yech, I had caclulated the relative error backwards, did it as (f(x) - g(x))/g(x) this time…t

so the error for us spikes (to 1.5e-8) at 1e-4 and decays as you go to zero (that makes sense now). There are some spikes up to 6e-9 through x=6, and I haven’t checked yet on the later values.

I get slightly different values for the timings (this is boost/stan in black and boost (with no-promote policy) / stan in red: no-promote-in-red

So I guess the mean values are not that meaningful. This is in the 0-10 range, I know I should run another test for higher values at some point.

The problem was second and third derivatives of trigamma using finite differences that were low precision vs. our autodiff.

Is it templated enough to autodiff through? It’s a one-argument function, so it should be.

This raises another point that a stan::math::var is not considered a Boost::Real and thus does not work well with all Boost Math functions. I think it would need some more things defined.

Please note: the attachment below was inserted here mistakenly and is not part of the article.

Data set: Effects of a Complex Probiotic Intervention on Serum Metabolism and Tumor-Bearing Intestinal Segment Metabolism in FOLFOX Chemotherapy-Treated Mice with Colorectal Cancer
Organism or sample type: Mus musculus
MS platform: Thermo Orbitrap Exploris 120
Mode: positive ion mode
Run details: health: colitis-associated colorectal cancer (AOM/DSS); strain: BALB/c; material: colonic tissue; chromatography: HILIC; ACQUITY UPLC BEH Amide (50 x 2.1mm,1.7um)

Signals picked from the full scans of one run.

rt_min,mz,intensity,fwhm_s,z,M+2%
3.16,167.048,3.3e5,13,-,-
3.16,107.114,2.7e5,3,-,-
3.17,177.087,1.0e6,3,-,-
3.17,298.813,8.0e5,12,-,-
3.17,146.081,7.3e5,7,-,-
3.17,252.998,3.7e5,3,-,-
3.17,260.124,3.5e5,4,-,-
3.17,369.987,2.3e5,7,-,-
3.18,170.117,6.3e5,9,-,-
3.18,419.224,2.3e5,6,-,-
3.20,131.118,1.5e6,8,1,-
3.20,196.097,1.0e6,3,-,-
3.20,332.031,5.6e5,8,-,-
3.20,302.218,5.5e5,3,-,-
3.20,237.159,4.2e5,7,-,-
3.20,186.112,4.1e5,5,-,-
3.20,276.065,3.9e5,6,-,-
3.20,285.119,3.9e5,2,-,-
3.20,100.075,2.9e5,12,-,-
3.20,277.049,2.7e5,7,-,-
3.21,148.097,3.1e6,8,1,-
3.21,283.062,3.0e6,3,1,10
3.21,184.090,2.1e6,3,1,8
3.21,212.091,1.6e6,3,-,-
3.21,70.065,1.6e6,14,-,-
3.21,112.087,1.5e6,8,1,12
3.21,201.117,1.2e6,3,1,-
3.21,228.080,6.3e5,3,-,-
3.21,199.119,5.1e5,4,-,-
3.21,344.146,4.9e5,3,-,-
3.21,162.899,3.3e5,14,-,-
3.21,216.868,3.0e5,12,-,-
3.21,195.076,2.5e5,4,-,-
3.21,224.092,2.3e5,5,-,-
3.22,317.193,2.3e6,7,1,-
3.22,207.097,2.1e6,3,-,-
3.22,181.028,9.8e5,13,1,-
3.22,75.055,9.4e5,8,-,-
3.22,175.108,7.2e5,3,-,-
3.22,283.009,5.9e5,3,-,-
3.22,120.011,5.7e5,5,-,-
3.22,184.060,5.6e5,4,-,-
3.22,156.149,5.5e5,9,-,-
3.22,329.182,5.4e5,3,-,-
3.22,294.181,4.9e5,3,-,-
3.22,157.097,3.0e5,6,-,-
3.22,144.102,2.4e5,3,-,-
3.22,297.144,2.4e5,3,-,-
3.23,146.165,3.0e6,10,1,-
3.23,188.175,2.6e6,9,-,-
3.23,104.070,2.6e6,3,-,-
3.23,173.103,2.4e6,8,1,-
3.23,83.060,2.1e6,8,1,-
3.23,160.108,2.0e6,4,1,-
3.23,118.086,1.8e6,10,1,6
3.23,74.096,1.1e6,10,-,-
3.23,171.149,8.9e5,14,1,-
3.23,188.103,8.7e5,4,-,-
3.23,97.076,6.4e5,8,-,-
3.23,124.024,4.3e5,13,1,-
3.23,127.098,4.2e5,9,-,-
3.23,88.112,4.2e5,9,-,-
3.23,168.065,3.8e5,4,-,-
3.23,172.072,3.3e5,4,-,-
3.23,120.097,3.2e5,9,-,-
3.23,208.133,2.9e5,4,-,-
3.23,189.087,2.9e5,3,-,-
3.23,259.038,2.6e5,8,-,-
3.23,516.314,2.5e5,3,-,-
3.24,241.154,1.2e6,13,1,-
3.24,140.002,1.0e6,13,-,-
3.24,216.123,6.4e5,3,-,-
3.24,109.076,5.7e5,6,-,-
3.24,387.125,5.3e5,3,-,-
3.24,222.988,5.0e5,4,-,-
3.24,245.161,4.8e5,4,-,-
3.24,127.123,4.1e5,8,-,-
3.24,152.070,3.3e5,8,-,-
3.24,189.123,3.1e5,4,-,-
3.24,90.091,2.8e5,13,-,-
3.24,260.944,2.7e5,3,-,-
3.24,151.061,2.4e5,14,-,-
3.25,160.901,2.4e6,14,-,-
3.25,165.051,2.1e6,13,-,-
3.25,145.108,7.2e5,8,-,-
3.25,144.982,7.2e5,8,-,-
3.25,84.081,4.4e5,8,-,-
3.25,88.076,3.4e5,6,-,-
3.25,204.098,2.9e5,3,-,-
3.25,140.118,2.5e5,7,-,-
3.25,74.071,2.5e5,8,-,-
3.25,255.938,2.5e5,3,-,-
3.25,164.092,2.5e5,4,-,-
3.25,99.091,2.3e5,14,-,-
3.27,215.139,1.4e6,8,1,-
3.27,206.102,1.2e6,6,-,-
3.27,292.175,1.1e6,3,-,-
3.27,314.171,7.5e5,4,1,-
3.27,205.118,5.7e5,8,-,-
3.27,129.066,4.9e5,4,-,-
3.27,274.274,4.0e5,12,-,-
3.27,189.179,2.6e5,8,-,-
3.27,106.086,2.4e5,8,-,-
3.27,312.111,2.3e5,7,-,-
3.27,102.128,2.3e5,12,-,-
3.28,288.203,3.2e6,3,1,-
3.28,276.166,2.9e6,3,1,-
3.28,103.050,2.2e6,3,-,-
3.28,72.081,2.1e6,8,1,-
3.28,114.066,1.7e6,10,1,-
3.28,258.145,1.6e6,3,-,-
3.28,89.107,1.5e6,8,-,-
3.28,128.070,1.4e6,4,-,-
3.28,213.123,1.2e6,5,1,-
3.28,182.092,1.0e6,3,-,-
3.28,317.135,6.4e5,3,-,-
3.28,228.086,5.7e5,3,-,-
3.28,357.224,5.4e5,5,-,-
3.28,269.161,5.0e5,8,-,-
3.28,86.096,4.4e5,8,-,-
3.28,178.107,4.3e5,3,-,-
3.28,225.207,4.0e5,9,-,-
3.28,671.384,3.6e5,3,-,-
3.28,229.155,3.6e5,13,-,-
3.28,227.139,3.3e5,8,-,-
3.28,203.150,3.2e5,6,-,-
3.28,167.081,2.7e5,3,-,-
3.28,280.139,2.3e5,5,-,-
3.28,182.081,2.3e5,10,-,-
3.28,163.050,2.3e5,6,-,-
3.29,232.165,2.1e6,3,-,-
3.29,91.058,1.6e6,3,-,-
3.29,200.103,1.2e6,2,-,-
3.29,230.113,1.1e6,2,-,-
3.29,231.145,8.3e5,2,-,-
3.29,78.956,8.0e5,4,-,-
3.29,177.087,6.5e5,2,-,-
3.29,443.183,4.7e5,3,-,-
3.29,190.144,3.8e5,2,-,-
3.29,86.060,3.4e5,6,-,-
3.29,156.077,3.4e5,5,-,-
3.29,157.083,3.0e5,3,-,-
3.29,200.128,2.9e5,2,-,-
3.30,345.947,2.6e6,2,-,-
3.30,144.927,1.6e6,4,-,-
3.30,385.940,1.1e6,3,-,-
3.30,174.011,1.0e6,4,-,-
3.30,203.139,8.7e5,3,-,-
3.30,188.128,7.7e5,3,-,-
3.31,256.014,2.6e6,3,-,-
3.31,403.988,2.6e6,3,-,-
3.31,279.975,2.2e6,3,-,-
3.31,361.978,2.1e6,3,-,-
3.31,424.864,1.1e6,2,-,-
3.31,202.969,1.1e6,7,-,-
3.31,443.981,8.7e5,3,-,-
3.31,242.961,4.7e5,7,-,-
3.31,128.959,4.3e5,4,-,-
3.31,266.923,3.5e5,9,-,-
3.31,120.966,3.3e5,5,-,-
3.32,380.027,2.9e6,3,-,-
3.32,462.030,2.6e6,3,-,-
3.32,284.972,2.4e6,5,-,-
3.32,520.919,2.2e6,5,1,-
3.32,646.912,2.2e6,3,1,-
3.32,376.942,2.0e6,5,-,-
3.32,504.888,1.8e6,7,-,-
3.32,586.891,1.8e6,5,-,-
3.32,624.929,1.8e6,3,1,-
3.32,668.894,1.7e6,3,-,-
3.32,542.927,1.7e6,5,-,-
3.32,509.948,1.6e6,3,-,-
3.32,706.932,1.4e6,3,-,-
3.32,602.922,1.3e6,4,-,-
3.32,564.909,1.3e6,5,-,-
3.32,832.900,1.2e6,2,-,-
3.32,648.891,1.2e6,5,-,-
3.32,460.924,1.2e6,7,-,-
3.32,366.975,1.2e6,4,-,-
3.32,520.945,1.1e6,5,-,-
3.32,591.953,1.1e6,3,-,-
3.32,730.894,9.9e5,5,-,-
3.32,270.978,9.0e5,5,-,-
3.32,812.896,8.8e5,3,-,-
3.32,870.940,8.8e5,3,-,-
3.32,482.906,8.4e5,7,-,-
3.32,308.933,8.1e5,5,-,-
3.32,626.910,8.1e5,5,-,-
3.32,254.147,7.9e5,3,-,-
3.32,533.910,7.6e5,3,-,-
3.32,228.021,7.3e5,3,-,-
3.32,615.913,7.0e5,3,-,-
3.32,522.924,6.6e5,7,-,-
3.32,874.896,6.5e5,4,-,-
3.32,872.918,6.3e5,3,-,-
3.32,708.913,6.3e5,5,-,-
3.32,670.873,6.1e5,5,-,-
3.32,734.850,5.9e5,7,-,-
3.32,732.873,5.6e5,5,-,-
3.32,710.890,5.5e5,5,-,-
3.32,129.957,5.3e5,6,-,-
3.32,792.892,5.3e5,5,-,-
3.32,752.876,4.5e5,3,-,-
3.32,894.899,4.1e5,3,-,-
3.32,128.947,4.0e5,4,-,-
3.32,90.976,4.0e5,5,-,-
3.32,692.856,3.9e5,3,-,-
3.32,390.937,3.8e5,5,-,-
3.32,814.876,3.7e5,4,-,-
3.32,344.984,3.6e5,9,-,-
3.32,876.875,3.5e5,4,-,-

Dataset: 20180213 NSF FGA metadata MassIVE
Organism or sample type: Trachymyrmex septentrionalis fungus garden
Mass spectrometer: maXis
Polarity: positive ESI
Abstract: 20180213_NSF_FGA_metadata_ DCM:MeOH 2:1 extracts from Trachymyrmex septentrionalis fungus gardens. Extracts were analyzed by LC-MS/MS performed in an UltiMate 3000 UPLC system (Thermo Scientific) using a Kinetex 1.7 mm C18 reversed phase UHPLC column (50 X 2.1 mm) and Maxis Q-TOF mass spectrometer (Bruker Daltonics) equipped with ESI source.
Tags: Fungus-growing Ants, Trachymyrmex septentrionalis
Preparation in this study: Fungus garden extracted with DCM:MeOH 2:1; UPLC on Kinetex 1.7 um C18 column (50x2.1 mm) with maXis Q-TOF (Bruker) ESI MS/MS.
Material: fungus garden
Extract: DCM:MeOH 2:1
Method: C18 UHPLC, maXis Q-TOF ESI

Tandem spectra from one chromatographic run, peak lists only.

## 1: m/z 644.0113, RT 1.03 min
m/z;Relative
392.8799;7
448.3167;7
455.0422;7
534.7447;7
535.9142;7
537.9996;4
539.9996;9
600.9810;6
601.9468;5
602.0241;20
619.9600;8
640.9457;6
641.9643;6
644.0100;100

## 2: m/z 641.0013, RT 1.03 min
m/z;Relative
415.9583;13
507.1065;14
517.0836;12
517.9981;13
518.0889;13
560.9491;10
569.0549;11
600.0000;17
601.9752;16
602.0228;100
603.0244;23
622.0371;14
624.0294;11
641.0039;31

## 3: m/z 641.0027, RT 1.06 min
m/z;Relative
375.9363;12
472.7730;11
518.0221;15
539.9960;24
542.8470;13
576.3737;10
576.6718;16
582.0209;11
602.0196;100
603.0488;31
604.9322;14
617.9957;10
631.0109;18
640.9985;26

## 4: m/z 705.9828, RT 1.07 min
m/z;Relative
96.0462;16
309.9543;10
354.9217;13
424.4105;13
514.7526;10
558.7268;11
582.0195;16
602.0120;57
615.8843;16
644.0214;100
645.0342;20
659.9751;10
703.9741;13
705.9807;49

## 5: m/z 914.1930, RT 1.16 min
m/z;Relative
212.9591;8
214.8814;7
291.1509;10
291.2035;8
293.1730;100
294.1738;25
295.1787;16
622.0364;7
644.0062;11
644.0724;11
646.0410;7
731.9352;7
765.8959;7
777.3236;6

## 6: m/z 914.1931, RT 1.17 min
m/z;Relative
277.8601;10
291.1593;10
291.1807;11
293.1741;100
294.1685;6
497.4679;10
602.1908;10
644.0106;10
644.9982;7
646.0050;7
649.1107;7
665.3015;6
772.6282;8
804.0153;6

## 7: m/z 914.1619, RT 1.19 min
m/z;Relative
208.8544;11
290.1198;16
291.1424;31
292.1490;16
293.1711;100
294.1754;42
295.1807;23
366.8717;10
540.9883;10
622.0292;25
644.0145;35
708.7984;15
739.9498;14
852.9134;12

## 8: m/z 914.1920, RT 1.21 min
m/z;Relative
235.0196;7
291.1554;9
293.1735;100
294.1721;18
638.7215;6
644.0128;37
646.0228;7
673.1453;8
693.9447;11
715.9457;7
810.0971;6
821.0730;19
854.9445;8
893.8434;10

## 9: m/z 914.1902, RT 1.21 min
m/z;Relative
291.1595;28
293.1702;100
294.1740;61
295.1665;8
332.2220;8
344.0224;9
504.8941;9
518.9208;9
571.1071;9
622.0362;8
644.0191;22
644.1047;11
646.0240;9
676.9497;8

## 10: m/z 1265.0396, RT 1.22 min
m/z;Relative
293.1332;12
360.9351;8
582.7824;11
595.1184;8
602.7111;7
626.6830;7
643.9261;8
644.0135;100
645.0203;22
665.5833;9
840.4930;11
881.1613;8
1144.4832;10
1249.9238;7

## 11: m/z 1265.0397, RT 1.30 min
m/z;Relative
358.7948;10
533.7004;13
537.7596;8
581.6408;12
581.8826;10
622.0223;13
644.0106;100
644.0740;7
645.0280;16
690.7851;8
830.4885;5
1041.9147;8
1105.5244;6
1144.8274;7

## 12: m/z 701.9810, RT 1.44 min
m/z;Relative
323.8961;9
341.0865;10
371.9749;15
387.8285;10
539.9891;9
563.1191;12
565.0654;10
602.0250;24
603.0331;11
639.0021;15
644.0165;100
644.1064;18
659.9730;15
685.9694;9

The boost math includes the polygamma function which is the nth derivative of the log-gamma. So we can just use that.

We should probably test the boost math trigamma with your new test framework to see if it is robust under this testing procedure which showed not ideal behaviour. Let me see if I can figure that out.

We should make sure var and fvar<T> work with that concept if T works with that concept. But I think our value for fvar<T> is off, as it returns something of type T, not of double. I’m not sure we can make that work.

I don’t see anything else there that’s not implement. Did you see something we’re missing or know how to test if we’ve got it all (or as much of it as we can)?